A collaborative of Professional Mediators working to help solve everyday conflicts and disputes in and around the community
Professional Facilitators helping small and start-up businesses maintain key relationships, build resilient teams and stimulate and focus on strategic ideas and messaging
Dispute Intervention – Mediation – Facilitation – Education/Training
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Mediate-NJ LLC is a growing, statewide consortium of professional third-party neutrals – mediators, conflict coaches, and facilitators – bringing their years of experience and skills to assist you in resolving disputes and disagreements that negatively affect your life. We offer a variety of services including conflict intervention, mediation, facilitation, and assisting in idea and though clarification by acting as a neutral ‘sounding board.’
Community Dispute Mitigation
As humans, we can’t avoid conflict because dealing with others can be difficult. Some things that are said or done can be irritating and if not addressed at the time, can foment into anger and resentment leading to the “I’ll sue you!” syndrome. Friendships and other important relationships, with family, neighbors, landlords, local merchants, or your work colleagues, are often irreparably damaged to the detriment of both sides.
Across our country, third-party neutrals are successfully used as an alternative to litigation. Where litigation by its very nature, forces a judge or jury to declare a winner and loser, third-party neutrals provide a pathway to an agreement where both parties can ‘win’ and agree on a self-generated, workable solution.
By definition, third-party neutrals are impartial, objective, and non-judgmental outsiders with no personal or financial interest in the outcome of the dispute. They represent both sides of the dispute equally, showing no preference, offering no opinion or judgment and have no power to impose a settlement or resolution. Rather, it is the job of the neutral to foster dialogue from both sides, encourage bi-lateral listening, and promote an understanding of each side’s positions. It is through this enhanced understanding that both parties are empowered to work towards and develop an agreement that terminates the dispute in a win-win manner.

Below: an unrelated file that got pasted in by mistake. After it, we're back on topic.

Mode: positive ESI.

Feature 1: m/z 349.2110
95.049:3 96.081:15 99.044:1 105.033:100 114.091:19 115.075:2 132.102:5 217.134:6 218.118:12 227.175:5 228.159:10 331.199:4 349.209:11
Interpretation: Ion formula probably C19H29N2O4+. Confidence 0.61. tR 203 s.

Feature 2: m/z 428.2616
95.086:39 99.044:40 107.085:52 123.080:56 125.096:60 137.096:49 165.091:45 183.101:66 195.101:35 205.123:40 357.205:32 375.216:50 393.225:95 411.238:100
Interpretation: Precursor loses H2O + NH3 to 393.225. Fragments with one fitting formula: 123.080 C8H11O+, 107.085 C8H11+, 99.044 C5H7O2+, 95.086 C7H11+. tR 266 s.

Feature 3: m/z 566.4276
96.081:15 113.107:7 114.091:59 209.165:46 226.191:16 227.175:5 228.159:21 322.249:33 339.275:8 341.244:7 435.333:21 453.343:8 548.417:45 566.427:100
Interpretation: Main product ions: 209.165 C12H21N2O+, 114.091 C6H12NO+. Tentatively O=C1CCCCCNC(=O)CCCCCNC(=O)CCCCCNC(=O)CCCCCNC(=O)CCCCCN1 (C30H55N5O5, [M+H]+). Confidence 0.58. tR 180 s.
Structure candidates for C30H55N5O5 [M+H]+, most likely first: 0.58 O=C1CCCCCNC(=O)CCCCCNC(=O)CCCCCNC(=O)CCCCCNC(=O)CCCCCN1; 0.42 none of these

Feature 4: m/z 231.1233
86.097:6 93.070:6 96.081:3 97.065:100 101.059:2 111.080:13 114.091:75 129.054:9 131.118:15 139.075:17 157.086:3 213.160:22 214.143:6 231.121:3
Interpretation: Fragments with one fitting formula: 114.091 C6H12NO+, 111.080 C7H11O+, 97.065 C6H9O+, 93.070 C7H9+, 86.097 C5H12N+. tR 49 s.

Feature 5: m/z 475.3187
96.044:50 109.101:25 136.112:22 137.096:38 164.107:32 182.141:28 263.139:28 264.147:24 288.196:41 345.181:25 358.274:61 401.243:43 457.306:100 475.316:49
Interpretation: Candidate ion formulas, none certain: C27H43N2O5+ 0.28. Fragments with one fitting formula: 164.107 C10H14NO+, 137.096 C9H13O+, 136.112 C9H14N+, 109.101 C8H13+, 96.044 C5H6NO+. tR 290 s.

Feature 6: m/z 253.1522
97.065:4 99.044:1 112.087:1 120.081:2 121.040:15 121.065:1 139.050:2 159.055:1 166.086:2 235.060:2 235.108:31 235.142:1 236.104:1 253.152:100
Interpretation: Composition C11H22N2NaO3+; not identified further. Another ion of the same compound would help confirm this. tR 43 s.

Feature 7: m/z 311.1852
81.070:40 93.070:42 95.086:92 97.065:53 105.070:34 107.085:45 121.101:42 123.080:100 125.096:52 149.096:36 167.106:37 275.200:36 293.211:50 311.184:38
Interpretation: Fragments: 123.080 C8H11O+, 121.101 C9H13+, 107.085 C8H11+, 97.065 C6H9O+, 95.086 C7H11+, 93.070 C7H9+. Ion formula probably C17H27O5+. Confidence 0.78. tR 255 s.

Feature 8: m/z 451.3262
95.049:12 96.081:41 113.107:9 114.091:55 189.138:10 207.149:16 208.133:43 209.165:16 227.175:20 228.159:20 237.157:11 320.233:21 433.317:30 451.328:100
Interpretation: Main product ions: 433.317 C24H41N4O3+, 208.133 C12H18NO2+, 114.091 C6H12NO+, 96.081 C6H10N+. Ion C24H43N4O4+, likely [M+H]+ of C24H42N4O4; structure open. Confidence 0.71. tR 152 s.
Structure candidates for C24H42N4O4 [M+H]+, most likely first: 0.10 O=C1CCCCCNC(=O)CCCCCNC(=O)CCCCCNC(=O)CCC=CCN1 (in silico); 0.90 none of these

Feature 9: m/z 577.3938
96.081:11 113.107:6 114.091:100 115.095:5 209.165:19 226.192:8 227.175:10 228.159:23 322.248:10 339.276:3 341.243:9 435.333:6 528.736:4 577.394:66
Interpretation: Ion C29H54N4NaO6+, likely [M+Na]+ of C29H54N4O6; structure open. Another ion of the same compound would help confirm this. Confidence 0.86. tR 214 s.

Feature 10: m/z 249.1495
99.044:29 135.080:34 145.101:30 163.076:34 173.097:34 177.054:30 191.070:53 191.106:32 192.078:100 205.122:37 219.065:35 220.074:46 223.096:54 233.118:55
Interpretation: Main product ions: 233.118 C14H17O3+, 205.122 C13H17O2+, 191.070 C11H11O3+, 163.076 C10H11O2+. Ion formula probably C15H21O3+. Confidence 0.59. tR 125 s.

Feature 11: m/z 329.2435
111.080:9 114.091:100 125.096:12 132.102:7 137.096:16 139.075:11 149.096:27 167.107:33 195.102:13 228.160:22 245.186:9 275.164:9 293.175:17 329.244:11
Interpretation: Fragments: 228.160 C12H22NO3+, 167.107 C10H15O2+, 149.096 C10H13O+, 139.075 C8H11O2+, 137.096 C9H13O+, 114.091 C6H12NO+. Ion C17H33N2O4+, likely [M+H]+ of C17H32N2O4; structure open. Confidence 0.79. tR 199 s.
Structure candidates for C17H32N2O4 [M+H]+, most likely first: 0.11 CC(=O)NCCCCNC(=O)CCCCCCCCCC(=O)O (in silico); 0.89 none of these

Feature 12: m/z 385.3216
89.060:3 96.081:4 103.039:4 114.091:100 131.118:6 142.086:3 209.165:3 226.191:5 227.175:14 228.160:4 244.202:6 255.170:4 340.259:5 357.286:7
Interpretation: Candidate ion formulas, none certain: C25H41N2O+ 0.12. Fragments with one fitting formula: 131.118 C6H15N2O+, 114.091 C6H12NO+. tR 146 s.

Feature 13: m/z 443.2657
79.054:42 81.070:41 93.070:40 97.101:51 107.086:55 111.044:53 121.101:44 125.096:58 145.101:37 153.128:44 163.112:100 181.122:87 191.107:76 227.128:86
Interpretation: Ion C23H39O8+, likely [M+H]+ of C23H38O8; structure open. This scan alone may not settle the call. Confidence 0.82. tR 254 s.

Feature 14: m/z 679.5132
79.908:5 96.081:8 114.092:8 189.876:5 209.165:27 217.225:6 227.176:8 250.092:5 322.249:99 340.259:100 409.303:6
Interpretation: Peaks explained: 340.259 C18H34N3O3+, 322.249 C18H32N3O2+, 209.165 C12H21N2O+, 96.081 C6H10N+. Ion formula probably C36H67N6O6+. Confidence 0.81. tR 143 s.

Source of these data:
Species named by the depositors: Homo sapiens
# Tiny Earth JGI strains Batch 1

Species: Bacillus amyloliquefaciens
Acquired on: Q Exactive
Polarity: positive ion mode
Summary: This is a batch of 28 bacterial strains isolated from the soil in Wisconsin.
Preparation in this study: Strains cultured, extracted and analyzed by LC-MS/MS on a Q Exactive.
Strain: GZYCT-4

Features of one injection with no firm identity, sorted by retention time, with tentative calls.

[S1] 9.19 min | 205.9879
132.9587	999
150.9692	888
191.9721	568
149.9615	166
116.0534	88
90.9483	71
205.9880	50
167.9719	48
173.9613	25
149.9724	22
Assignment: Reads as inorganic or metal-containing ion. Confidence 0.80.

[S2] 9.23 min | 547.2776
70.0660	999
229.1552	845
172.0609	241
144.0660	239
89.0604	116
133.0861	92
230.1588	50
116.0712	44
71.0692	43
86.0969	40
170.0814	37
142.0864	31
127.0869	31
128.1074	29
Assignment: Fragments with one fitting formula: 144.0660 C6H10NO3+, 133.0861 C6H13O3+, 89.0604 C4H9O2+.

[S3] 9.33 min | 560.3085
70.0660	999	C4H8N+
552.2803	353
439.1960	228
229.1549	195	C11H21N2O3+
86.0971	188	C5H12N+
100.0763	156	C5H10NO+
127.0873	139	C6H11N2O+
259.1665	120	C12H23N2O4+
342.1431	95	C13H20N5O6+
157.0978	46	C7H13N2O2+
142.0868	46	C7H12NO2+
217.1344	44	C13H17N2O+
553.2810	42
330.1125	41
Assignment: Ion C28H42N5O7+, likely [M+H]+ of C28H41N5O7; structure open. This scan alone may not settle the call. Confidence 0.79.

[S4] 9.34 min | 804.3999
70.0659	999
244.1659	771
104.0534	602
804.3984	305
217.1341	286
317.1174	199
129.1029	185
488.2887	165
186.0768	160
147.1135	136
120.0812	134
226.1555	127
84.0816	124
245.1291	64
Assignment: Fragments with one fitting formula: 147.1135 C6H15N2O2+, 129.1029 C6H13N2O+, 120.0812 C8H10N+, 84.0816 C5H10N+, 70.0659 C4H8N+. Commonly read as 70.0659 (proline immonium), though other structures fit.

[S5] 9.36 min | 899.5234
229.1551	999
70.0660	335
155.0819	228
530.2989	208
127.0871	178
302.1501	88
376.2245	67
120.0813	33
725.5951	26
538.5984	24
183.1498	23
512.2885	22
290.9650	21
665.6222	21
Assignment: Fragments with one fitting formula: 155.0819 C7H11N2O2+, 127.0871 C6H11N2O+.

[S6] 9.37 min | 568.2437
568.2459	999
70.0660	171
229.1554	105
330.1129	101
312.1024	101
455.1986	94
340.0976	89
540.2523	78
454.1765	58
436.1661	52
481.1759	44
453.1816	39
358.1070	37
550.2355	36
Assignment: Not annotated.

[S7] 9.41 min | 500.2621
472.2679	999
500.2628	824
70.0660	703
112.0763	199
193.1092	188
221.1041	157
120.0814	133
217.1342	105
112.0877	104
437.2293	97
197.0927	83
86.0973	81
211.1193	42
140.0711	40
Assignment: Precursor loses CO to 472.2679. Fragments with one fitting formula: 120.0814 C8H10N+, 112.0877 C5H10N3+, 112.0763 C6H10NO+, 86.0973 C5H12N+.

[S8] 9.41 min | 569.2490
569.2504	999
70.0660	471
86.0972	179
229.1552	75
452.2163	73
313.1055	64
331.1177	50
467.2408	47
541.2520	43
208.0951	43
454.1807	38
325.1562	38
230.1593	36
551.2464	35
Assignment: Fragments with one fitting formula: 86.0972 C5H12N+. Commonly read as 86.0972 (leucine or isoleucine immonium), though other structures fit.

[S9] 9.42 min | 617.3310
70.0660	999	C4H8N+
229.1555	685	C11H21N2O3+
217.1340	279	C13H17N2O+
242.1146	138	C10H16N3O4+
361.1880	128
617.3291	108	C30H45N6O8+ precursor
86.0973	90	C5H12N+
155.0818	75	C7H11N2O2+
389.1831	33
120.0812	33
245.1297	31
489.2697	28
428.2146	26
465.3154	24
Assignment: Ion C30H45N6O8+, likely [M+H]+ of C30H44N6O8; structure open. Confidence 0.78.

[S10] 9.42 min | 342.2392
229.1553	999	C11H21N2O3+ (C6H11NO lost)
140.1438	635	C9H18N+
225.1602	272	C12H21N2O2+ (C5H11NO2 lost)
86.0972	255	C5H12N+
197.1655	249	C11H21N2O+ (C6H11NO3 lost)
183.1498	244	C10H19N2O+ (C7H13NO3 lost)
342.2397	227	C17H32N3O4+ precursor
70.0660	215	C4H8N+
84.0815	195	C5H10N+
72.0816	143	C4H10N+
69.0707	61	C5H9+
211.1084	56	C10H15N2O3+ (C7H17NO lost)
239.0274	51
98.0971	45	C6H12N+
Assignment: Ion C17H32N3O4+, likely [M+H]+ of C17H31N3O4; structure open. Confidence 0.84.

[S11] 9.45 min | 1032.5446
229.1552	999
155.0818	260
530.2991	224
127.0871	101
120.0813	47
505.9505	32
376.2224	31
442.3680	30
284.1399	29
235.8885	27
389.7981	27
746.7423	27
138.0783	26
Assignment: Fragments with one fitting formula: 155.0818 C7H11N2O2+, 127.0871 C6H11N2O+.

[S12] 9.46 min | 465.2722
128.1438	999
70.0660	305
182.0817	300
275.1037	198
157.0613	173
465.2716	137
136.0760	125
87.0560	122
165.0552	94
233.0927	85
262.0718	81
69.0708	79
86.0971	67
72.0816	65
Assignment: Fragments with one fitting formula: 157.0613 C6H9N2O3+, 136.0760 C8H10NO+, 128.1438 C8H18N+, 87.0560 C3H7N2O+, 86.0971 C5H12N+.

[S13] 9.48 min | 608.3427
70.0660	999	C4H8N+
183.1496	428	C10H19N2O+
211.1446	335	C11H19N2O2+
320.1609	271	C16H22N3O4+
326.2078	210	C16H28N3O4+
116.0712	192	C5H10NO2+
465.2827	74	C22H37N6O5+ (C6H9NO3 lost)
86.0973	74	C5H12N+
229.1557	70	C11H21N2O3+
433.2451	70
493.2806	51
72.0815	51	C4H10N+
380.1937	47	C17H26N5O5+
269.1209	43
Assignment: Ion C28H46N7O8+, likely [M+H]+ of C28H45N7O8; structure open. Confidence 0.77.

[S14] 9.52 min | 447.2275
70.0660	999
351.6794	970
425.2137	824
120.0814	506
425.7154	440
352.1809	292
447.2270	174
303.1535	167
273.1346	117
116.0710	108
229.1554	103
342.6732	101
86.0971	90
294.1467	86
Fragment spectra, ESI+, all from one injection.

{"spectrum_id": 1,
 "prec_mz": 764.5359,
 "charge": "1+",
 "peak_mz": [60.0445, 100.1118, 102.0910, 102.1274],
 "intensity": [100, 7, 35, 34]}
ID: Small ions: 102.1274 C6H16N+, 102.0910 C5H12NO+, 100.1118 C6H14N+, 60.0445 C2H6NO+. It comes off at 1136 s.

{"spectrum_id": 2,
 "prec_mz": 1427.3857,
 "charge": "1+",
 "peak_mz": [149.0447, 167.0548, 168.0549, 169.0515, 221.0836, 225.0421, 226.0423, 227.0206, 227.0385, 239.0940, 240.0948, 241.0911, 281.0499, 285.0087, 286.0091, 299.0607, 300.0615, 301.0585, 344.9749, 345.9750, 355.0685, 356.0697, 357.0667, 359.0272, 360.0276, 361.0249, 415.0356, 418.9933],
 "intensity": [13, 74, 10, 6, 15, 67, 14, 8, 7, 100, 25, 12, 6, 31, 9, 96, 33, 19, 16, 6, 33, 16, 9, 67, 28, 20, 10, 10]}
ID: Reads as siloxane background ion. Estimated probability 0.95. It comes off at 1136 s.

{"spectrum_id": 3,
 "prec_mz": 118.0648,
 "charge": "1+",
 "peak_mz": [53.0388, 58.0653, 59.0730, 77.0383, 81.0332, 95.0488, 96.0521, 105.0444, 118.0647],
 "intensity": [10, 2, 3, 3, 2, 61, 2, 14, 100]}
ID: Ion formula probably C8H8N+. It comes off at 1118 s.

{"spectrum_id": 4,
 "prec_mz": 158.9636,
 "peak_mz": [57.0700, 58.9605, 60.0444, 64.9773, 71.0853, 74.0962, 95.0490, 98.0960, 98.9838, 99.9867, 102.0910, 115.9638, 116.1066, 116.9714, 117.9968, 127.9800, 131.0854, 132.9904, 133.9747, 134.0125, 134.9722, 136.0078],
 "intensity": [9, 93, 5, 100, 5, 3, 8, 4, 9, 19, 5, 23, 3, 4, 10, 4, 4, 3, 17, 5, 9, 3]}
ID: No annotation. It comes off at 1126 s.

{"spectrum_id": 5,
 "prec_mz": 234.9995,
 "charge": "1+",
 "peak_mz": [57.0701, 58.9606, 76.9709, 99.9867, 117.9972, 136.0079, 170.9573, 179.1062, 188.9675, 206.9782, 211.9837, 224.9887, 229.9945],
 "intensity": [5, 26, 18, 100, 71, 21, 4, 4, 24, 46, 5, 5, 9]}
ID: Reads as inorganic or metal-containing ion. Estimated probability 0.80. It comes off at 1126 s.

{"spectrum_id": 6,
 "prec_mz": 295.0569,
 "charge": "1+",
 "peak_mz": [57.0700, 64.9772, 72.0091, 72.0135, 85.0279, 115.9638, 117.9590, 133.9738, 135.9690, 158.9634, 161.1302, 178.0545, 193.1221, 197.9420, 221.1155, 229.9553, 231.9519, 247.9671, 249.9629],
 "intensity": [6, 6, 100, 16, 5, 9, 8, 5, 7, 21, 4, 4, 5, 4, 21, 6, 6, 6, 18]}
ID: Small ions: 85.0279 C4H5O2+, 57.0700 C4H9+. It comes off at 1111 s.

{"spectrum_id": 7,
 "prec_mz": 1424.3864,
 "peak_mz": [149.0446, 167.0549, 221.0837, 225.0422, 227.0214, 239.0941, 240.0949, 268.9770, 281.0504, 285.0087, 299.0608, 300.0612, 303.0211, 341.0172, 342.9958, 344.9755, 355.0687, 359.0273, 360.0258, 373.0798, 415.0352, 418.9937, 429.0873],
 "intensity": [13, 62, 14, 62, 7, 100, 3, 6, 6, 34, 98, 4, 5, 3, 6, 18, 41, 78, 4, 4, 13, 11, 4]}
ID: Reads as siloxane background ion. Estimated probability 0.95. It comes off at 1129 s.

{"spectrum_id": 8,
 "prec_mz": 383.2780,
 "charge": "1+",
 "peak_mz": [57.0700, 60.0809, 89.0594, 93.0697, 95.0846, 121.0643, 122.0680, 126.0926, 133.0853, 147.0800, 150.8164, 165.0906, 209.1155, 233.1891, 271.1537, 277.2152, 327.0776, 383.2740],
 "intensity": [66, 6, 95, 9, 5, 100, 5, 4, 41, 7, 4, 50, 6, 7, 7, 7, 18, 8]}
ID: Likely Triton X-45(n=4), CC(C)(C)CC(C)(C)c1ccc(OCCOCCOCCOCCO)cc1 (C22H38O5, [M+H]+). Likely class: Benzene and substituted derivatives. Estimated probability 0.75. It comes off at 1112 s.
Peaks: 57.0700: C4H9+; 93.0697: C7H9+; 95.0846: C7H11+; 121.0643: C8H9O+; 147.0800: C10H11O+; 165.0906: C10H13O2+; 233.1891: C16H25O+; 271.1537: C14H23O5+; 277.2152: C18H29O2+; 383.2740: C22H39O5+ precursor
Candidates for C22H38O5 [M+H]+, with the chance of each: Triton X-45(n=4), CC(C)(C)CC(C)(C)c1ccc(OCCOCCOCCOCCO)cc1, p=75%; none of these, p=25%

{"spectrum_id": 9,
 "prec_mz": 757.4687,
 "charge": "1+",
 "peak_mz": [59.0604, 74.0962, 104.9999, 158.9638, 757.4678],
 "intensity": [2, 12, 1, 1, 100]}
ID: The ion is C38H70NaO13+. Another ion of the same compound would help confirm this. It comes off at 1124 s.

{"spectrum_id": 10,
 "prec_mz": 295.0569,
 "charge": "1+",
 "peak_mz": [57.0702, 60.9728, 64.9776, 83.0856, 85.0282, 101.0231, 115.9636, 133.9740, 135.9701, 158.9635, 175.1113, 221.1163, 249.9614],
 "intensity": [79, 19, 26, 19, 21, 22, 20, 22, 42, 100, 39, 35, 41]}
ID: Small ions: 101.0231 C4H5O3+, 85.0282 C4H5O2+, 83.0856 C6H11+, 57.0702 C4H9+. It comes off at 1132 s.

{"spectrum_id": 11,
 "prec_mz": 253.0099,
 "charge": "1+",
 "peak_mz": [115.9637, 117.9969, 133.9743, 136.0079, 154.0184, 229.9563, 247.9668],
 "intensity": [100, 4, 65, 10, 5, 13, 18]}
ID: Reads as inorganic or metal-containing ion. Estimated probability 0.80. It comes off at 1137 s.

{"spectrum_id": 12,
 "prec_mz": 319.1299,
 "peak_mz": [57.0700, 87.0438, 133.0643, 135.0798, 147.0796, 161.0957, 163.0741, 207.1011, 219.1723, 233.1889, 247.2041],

Many disputes can benefit from outside assistance. A third-party neutral can help by assessing the nature of the dispute, help each side gain a better understanding of the other by building a dialogue that shares both perspectives and builds a consensus.
This assistance can take any number of forms from conciliation to facilitation to mediation. Each of our third-party neutrals is trained to assess the dispute and utilize the most effective methodology for the individual situation.
Mediation is, perhaps, the best-known strategy – outside of litigation – for resolving disputes. It is a voluntary process whereby the third-party neutral assists both parties in identifying and discussing the issues that triggered and maintain the dispute. Together, the parties explore potential solutions while developing a settlement that is mutually acceptable to both sides.
Mediation is confidential with no lasting legal records and is considerably less expensive than each side hiring an attorney and going to court. Mediation can begin quickly, often within a day or two and isn’t tied to your attorney’s or court calendars. Mediation empowers the parties to come to a mutually acceptable resolution rather than have one imposed by a judge or jury.
And unlike litigation, both parties must agree to participate in the process – to enter the process with an open mind and a desire to resolve the issues causing the dispute. If either party decides that the mediation process is not working, they can end it knowing that nothing said in the process can be used in litigation should they decide to follow that route.
Not unlike a mediator, a facilitator needs to be impartial, objective and able to empower the ‘group effort’. While this may be accomplished by someone within the organization, an outsider has the benefit of being immune to the political pressures that can drive the process towards a predestined conclusion rather than explore ideas and converge on one that has full group buy-in.